While the pendulum swings the other way (an 85% increase in the rolling average of cases in the past month), the overall numbers remain comparatively low, with experts saying the vast majority of new COVID patients they recover quickly at home.

Manhattan has seen the highest jumps in transmission in recent weeks, with TriBeca and Battery Park City leading the list of best neighborhoods in terms of percent positivity and the county accounting for 70% of the top 10 in that regard.

However, the raw numbers provide the necessary context that officials have pointed out in their attempt to stem public concern. TriBeca, while experiencing the highest continuous positivity rate in the city by zip code right now, has 25 new positives.

For Battery Park City, it’s even less (19). Sort the data by the raw numbers and you get a slightly different story. Manhattan neighborhoods still top the list, but those neighborhoods also report some of the highest average testing rates in the city.

Ultimately, officials say dominance of BA.2 was expected and some other variant of COVID is expected to take its turn as well. That doesn’t necessarily exacerbate community risk. In the city, the alert level remains “low”. It doesn’t get any lower.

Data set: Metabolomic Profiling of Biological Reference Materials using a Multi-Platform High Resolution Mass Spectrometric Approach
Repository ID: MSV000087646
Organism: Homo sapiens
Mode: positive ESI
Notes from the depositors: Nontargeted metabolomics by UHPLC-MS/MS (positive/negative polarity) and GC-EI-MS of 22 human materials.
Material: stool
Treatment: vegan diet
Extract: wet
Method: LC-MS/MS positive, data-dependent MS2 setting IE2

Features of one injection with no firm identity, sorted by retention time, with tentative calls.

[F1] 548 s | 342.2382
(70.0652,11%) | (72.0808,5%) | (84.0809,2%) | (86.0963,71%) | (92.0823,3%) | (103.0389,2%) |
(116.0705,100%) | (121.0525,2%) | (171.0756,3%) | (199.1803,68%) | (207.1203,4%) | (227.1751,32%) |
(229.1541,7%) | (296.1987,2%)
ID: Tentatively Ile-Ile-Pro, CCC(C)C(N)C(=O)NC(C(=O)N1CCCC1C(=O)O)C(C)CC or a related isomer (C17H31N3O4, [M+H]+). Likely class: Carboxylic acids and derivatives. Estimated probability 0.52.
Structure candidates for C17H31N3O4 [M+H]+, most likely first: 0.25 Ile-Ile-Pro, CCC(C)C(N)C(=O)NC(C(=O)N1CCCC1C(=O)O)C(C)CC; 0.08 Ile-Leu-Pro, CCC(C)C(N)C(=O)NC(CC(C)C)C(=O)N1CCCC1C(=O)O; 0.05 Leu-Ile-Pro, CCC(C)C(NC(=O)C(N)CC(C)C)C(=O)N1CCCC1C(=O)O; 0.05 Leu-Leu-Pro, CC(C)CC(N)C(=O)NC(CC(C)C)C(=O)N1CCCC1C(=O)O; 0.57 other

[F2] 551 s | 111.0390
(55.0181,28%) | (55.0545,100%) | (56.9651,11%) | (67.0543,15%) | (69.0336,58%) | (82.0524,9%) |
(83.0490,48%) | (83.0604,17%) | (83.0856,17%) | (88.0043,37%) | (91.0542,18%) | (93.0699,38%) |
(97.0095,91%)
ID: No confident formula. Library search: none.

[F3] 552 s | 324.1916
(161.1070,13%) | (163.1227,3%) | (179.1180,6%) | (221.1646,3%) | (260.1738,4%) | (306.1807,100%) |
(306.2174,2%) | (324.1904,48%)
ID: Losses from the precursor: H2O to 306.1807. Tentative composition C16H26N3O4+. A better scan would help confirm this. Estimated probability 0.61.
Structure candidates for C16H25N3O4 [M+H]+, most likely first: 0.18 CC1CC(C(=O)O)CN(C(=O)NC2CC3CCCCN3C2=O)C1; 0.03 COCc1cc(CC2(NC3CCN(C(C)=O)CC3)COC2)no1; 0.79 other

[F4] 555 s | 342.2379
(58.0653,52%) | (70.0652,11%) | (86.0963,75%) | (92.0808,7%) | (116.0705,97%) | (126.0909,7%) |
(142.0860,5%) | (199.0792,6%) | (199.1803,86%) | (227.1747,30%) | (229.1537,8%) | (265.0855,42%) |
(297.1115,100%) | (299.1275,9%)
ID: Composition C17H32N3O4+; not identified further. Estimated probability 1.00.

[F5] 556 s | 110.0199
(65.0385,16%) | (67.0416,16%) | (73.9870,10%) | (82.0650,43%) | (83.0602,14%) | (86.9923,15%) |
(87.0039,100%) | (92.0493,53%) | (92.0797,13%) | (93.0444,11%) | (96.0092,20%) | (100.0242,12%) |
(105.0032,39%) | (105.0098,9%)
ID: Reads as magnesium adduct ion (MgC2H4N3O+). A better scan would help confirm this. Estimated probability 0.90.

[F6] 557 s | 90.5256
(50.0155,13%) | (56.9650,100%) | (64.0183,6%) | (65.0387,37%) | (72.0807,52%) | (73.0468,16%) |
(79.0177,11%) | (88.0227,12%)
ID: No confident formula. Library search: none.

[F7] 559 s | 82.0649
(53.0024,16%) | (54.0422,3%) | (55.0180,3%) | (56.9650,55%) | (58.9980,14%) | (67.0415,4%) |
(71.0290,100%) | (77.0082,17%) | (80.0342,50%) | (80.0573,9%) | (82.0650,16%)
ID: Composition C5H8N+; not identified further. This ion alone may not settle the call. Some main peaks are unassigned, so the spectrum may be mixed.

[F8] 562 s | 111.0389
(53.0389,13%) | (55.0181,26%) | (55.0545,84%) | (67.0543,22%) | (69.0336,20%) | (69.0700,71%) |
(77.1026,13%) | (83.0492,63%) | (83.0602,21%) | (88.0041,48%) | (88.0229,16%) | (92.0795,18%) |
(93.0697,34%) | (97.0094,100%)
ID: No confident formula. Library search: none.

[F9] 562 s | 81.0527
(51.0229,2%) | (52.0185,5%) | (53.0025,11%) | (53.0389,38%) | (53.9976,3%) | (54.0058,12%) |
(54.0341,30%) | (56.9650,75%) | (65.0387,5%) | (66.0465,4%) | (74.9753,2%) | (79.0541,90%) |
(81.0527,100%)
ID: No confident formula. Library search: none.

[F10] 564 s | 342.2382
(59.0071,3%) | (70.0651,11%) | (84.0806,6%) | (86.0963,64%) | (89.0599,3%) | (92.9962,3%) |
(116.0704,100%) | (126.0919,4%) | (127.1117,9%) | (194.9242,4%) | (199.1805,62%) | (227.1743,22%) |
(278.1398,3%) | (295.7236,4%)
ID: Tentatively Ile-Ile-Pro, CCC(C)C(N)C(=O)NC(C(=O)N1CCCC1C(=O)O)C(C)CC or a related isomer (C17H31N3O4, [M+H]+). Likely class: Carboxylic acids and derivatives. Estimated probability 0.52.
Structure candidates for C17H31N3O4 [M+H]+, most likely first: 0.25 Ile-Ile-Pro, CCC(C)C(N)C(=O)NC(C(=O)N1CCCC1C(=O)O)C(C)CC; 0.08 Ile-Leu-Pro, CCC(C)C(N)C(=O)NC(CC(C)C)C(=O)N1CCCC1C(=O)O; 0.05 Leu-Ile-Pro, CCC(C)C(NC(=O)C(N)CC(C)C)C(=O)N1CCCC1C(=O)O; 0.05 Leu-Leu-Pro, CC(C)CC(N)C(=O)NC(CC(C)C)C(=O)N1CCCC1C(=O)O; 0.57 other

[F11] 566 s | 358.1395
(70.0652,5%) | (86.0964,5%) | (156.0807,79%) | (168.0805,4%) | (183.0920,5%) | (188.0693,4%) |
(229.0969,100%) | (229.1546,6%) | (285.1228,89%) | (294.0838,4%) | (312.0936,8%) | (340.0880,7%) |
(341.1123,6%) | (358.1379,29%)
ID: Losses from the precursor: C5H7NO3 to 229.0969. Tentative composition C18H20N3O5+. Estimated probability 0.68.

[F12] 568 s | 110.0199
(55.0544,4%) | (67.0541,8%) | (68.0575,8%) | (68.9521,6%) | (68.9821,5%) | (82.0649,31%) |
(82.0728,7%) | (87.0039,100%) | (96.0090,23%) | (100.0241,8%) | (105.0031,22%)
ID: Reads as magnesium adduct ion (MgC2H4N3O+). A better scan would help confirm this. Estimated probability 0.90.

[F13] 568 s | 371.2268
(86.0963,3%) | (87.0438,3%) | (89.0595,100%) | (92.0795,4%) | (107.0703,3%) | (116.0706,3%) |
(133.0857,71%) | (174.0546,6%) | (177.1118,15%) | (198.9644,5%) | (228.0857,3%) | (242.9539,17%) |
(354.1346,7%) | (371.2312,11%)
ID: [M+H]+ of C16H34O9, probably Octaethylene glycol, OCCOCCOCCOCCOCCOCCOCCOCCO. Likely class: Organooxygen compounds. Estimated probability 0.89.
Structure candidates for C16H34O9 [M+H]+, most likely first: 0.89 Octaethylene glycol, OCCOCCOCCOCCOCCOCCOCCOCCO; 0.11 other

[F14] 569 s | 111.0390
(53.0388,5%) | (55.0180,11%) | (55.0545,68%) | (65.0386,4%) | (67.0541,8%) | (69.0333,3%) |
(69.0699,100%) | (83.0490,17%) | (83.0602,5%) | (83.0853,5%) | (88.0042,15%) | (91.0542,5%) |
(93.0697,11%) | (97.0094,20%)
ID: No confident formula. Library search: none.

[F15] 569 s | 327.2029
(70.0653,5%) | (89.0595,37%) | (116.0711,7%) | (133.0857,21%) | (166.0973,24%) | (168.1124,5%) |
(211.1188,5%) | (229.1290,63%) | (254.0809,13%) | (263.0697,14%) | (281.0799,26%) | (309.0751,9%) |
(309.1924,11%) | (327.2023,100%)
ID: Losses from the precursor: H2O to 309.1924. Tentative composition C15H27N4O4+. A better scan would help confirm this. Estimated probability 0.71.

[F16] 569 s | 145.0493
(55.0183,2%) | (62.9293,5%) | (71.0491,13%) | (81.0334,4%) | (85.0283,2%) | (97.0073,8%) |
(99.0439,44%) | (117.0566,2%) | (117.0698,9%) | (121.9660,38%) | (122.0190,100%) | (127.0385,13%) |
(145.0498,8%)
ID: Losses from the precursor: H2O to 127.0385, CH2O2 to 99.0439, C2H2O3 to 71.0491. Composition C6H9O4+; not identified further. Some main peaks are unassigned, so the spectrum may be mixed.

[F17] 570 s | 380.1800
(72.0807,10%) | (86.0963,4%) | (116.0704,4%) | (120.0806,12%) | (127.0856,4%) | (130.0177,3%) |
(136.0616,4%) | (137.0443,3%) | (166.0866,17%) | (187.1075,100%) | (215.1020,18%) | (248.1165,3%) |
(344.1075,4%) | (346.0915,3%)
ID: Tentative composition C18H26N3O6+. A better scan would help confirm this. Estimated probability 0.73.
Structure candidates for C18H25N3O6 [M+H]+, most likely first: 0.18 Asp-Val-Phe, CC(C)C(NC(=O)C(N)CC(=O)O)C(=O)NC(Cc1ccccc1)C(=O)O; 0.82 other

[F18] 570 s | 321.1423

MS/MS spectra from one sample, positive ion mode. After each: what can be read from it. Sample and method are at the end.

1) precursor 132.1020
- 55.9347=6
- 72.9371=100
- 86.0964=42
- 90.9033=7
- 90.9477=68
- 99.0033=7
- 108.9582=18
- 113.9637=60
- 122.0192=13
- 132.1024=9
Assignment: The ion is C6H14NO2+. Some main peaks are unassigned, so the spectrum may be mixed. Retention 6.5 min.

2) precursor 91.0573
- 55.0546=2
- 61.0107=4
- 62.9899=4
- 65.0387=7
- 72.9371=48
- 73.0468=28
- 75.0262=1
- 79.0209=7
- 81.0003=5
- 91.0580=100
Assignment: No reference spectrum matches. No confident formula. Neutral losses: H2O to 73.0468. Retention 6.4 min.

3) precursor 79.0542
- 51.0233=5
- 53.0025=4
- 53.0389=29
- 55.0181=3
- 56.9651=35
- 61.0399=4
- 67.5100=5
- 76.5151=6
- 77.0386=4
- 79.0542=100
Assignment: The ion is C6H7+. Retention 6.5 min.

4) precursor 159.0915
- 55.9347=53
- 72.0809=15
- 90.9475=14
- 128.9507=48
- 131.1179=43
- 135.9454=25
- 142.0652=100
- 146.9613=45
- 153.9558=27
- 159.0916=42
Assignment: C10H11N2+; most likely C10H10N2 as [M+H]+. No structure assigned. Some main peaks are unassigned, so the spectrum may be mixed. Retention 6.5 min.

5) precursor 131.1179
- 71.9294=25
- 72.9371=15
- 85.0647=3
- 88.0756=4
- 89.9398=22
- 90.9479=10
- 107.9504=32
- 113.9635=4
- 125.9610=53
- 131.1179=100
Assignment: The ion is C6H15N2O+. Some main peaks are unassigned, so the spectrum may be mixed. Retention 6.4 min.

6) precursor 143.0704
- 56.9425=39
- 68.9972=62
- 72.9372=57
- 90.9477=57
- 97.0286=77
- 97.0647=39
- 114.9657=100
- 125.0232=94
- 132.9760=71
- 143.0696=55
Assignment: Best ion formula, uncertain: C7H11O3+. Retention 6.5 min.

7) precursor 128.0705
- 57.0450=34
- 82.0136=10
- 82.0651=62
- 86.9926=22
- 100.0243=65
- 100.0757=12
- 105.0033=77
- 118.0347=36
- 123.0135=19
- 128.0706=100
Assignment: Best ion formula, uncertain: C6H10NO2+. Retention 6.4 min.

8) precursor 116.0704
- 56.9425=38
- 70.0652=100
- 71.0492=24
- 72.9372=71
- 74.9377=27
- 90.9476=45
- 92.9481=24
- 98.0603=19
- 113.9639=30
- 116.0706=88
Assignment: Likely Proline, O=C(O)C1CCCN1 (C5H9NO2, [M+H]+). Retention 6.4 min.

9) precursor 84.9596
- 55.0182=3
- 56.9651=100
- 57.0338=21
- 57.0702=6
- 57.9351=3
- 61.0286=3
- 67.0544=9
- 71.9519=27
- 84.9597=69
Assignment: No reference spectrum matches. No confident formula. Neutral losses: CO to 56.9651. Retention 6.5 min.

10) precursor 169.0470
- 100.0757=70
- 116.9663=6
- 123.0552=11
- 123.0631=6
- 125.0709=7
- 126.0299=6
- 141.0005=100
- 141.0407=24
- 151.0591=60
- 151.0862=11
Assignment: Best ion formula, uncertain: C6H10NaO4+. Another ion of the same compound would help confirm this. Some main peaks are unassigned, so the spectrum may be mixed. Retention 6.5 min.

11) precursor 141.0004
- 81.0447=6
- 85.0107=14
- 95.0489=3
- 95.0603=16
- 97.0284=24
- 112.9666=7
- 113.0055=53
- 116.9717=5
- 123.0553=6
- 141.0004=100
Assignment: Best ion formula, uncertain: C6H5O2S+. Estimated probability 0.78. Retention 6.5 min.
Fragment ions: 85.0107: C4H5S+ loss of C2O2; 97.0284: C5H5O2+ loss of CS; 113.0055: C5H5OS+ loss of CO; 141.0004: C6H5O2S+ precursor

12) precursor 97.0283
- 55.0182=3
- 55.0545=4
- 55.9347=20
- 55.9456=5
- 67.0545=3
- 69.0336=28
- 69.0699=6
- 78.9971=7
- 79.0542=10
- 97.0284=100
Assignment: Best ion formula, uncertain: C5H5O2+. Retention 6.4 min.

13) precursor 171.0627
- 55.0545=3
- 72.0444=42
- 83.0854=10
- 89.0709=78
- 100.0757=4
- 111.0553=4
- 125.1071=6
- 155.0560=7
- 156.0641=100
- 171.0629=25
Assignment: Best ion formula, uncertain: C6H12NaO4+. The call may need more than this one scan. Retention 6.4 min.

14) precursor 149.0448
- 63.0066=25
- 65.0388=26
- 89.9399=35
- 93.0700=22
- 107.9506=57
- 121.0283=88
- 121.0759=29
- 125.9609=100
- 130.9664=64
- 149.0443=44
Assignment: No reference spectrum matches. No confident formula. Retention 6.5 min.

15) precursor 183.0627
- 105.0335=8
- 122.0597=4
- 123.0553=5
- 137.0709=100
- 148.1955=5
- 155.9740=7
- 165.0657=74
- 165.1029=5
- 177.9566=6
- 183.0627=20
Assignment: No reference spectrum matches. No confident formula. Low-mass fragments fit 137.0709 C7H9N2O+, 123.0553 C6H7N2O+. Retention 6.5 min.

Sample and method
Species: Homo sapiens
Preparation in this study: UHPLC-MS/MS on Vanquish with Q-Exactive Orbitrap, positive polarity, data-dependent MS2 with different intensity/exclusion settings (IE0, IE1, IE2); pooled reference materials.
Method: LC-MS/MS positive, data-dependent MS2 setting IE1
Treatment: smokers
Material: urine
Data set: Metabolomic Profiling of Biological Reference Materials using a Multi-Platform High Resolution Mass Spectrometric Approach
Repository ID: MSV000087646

Although the World Health Organization has said that BA.2 is “inherently more transmissible” than the previous strain, there is no evidence at this time to indicate that it is more resistant to vaccines or is linked to more serious infections, which are much more critical landmarks for city leaders. They are not in “alarmist” mode.

Additionally, the FDA has just authorized a fourth dose of the COVID vaccine for Pfizer and Moderna recipients, which is expected to provide additional protection to millions more people.

Public health and elected officials say they understand New Yorkers’ anxiety despite their assurances, given what’s happened in the past two years, and all agree the vigilant reopening process must move forward as they monitor the numbers.

Significant progress in that regard has been made in the past month and is expected to continue, with New York City Mayor Eric Adams lifting the mask mandate in K-12 schools earlier this month. and will do the same for classes with children ages 2-4 on April 4. The plan for younger children hinges on keeping central viral rates low, which they have done so far, even amid the slight rise in cases citywide.

That said, the progressive steps have not come without controversy. Adams continues to face backlash for what some are calling his “arbitrary” decision last week to excuse New York City-based professional athletes and entertainers from the private-sector vaccination mandate implemented by his predecessor in December.

Adams has insisted that his “difficult choice” was in the best economic interest of the city, while public and private employees who lost their jobs or faced possible termination (along with those who represent them) due to the ongoing mandate are demanding what to say is a more equitable “one rule fits all”.